My smartphone is set to chimes now. When it rings, the melodic tones are like strings of tiny silver plates in the wind.

Perhaps no chime has given me as much pleasure as that of my WordPress app, however.

For me, that’s truly the sound of celebration.

I’ve heard this chime so often in the past month, denoting likes and comments on Lit Bits and Pieces during the Annual Slice of Life Story Challenge with Two Writing Teachers. The chime has come to represent the warmth of this community, the connection of minds, hearts, and kindred spirits, reiterating the power, the magic, of words. I am a first-time slicer and the words of others have borne me far in the completion of thirty-one posts in thirty-one days.

This is the thirty-first post. With it, I cross the finish line – my first cheer.

The WordPress chime also proclaimed two other milestones, two days ago:

Lit Bits 50

I hit the 50-post mark. My second cheer.

Lit Bits Anniversary

Lit Bits and Pieces turned one year old on March 29th, along with my first post. Cheer number three.

When I started Lit Bits and Pieces a year ago, I asked a friend to give me feedback. The friend said: “Hmmm. What’s your niche? Your target audience?”

I said, “I don’t really have a target audience in mind. I just want to write whatever I want to write.”

The friend looked skeptical.

I added, “It’s for human beings.”

To you, Dear Reader, I leave three parting thoughts on this Lit Bits and Pieces celebratory post. Chimes play for you, somewhere in the wind – I hope you hear them as you read:

  • Do, or do not. There is no try. -Yoda
  • Inspire. That means be a life-breather of ideas, tiny notions of stories. – Avi
  • Write.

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Around the bend

white-peacock

Rezervatia de zimbrii Dragos Voda. Cristian Bortes. CC-BY 2.0 

I live in the country.

Long before daybreak, a rooster crows for all he’s worth, a passionate, guttural cry signifying that the dark night is ending.

My kitchen bay window faces east, catching the first glimmers of pink in the sky.

A short drive on the winding road by my home carries me past weathered stables and tobacco barns, abandoned unpainted houses from a bygone era, and fields where farmers still make their living.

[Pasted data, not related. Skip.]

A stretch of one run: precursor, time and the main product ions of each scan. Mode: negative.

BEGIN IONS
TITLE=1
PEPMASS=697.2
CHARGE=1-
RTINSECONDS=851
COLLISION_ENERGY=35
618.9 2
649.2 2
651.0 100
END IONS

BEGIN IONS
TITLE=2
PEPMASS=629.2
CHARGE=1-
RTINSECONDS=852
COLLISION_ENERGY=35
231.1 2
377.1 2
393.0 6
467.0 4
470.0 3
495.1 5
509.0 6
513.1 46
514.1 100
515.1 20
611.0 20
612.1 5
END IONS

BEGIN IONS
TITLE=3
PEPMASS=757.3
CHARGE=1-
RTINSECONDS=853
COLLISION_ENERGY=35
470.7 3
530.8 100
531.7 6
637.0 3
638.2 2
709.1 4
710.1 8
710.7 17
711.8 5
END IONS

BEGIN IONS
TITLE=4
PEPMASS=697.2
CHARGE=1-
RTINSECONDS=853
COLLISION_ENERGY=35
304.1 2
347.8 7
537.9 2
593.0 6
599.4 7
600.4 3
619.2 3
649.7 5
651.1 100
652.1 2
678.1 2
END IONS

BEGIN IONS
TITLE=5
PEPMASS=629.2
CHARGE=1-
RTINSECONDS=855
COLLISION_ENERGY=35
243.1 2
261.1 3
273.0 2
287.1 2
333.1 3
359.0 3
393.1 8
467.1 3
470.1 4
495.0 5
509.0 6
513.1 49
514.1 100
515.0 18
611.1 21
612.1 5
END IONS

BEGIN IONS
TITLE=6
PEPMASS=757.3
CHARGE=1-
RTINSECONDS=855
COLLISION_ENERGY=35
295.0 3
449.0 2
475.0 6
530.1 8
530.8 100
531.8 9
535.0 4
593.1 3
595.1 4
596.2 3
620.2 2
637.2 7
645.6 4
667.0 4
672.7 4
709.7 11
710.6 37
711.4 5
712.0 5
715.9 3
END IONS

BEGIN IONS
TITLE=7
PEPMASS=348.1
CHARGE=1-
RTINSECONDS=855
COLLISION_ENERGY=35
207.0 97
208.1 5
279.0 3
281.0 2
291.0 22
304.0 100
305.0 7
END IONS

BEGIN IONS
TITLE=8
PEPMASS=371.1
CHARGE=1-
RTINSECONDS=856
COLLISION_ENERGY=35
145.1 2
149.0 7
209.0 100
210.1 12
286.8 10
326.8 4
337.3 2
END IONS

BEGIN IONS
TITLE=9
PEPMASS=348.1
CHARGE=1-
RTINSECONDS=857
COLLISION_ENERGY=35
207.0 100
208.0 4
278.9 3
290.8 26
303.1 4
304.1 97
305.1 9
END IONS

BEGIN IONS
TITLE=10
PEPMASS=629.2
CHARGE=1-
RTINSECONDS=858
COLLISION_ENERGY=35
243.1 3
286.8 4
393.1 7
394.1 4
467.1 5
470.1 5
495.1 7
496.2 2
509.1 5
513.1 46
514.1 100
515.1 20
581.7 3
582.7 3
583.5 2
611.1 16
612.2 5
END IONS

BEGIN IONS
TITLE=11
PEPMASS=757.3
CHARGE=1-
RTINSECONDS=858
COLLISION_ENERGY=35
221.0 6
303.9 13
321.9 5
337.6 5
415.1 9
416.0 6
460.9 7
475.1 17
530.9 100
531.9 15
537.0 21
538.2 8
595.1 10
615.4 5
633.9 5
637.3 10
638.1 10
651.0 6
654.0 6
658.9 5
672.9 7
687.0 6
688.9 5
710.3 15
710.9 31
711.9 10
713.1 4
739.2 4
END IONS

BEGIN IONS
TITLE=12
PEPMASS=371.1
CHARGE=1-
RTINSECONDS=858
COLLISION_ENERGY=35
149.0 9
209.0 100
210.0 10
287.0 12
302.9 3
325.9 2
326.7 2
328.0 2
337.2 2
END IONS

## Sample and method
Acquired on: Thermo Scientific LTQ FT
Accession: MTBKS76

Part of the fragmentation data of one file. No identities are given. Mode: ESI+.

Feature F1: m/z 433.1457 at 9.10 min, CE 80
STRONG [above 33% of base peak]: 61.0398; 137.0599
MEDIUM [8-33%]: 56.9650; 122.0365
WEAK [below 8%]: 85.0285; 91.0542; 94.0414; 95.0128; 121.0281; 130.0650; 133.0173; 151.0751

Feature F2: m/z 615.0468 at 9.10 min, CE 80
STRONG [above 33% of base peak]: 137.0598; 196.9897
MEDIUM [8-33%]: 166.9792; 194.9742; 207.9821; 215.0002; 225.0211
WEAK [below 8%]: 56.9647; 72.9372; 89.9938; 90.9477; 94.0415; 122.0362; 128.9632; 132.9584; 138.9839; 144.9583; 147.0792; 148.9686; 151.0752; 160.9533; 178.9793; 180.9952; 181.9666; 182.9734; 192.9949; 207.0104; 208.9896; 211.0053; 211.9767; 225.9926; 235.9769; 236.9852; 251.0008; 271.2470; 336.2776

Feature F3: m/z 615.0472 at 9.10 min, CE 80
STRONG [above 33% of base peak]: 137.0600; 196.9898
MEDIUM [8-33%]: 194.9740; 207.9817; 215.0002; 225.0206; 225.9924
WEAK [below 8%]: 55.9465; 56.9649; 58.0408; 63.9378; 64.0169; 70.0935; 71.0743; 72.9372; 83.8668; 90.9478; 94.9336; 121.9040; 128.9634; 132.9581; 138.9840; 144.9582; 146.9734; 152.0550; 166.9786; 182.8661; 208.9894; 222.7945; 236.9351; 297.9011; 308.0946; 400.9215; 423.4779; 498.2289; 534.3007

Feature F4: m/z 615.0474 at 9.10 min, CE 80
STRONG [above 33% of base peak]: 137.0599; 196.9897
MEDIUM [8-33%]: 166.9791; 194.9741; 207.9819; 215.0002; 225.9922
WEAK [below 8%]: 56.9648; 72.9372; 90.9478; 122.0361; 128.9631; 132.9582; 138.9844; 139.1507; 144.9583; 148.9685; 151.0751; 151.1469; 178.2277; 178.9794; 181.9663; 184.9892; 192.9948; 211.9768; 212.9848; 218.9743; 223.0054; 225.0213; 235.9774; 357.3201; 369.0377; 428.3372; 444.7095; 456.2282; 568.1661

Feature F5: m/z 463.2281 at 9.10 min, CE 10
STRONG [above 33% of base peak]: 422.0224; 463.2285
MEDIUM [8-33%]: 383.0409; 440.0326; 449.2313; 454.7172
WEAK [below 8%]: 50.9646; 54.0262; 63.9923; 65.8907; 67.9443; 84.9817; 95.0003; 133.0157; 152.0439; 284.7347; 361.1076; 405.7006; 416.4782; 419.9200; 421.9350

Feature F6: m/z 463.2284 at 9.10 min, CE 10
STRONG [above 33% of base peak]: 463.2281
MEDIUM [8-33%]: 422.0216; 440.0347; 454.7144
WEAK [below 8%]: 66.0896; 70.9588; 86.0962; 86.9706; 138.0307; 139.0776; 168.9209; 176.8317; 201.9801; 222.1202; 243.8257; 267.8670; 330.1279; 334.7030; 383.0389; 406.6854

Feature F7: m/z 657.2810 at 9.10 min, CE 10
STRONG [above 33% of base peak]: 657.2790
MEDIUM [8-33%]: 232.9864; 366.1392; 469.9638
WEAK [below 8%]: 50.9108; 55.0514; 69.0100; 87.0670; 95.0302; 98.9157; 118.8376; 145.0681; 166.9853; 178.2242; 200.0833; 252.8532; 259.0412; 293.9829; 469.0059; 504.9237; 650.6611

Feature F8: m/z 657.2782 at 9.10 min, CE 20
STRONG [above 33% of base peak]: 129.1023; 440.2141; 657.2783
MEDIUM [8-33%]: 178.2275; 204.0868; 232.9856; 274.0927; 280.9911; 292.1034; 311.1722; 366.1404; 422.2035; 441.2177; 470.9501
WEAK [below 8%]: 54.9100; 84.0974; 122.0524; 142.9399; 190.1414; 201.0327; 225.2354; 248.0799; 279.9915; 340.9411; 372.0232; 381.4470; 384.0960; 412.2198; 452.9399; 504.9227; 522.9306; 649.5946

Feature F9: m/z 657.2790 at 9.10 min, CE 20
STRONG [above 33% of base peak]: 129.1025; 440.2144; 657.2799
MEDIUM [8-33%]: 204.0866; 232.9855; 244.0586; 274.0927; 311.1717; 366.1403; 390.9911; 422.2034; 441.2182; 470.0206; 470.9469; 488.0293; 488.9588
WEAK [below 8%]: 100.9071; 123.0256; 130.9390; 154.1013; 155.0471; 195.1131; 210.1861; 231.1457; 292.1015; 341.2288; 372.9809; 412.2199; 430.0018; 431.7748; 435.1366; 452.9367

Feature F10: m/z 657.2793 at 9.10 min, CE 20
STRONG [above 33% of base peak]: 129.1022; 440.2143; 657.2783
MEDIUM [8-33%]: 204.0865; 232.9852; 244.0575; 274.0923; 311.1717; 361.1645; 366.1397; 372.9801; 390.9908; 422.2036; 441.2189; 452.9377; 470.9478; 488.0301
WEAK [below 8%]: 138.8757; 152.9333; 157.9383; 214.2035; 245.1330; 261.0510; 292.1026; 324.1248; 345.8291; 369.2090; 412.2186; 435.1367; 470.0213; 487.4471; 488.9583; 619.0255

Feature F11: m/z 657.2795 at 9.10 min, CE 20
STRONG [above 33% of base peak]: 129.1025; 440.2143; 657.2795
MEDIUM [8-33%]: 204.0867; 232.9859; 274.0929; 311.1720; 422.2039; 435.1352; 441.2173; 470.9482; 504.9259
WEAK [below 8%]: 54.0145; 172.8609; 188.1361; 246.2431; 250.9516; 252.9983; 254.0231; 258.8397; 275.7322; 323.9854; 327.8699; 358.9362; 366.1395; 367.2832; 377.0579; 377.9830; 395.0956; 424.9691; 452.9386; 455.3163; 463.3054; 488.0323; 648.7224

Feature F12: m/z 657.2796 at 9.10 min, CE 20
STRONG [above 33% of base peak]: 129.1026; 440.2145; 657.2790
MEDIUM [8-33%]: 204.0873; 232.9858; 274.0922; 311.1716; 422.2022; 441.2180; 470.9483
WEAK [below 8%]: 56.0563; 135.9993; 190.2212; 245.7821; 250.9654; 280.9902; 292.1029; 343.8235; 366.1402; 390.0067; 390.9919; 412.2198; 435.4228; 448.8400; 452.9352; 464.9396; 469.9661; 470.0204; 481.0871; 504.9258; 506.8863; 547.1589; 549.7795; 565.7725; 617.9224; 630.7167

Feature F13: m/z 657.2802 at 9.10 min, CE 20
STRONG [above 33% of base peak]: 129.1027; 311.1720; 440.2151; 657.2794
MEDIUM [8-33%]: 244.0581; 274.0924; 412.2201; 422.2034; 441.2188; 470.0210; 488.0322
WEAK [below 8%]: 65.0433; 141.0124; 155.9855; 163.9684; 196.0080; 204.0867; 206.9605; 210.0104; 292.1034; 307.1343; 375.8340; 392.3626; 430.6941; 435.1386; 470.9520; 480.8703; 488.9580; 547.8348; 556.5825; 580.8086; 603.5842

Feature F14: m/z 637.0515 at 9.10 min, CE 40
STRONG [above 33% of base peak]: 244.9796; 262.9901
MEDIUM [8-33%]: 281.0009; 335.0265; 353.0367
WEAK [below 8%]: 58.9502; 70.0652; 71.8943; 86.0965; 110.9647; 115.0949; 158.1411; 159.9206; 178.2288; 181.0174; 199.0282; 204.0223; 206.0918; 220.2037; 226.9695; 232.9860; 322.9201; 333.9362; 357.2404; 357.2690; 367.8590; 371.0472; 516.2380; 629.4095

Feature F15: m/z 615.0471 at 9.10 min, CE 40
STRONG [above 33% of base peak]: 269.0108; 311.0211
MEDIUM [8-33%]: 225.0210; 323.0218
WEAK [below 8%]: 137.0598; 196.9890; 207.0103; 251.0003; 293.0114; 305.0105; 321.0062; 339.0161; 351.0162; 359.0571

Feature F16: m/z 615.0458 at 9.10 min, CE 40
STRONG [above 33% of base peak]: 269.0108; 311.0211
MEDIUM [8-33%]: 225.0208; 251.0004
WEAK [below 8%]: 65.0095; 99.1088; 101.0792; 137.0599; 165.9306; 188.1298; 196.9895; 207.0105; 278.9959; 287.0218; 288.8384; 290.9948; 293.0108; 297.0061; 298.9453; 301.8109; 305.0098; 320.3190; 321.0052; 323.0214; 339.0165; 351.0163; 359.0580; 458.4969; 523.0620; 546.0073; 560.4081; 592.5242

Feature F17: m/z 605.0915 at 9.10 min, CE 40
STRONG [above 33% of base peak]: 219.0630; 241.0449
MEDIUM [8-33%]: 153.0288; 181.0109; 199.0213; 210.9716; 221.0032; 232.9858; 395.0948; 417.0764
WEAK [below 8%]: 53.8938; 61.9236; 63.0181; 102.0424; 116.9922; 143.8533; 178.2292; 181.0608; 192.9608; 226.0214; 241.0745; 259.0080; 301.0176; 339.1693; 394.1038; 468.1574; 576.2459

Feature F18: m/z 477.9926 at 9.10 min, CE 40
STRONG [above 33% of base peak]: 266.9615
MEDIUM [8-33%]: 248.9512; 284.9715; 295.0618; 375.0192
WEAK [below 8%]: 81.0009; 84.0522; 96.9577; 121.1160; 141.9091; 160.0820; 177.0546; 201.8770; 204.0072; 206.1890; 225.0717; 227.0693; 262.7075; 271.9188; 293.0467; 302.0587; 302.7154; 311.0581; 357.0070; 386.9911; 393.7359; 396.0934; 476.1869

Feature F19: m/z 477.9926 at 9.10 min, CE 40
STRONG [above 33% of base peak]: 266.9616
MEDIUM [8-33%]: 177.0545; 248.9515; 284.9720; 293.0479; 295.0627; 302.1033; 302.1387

There’s a horse or two in the pastures, innumerable goats, and the occasional delightful donkey, silvery-gray and calm. I have learned that donkeys keep coyotes away – how extraordinary.

One day, along a bend in the road, beside an old gate overgrown with brambles, a peacock strutted, the morning light electrifying the brilliant blue of his body. I slowed down, wishing I could see the long green train of his feathers fan out, but the peacock was skittish and went back through the gate via some hidden hole. Surely he should not have been out by the road, although the sight of him made me grateful to be alive. From then on, I looked for him.

Until the day I rounded that same curve and there, in the middle of the road, stood a white peacock.

I could not believe my eyes – I never knew such a thing existed.

But there he was, gleaming like some divine messenger, standing right on the double yellow lines. I slowed to a stop. He looked at me through the windshield; I hardly dared to breathe. He took his time heading back to the lush bank by the brambly gate, as if he owned this road, maybe this entire world, his long white tail feathers dragging behind him like a bridal train or a king’s ermine robe.

I watched him go, oblivious of everything around me except the sheer splendor of his presence.

I have learned, then, that every day is new, that there are unexpected wonders waiting just around the bend. In the middle of the familiar and mundane might be something rare, glorious, breathtaking.

Be watching.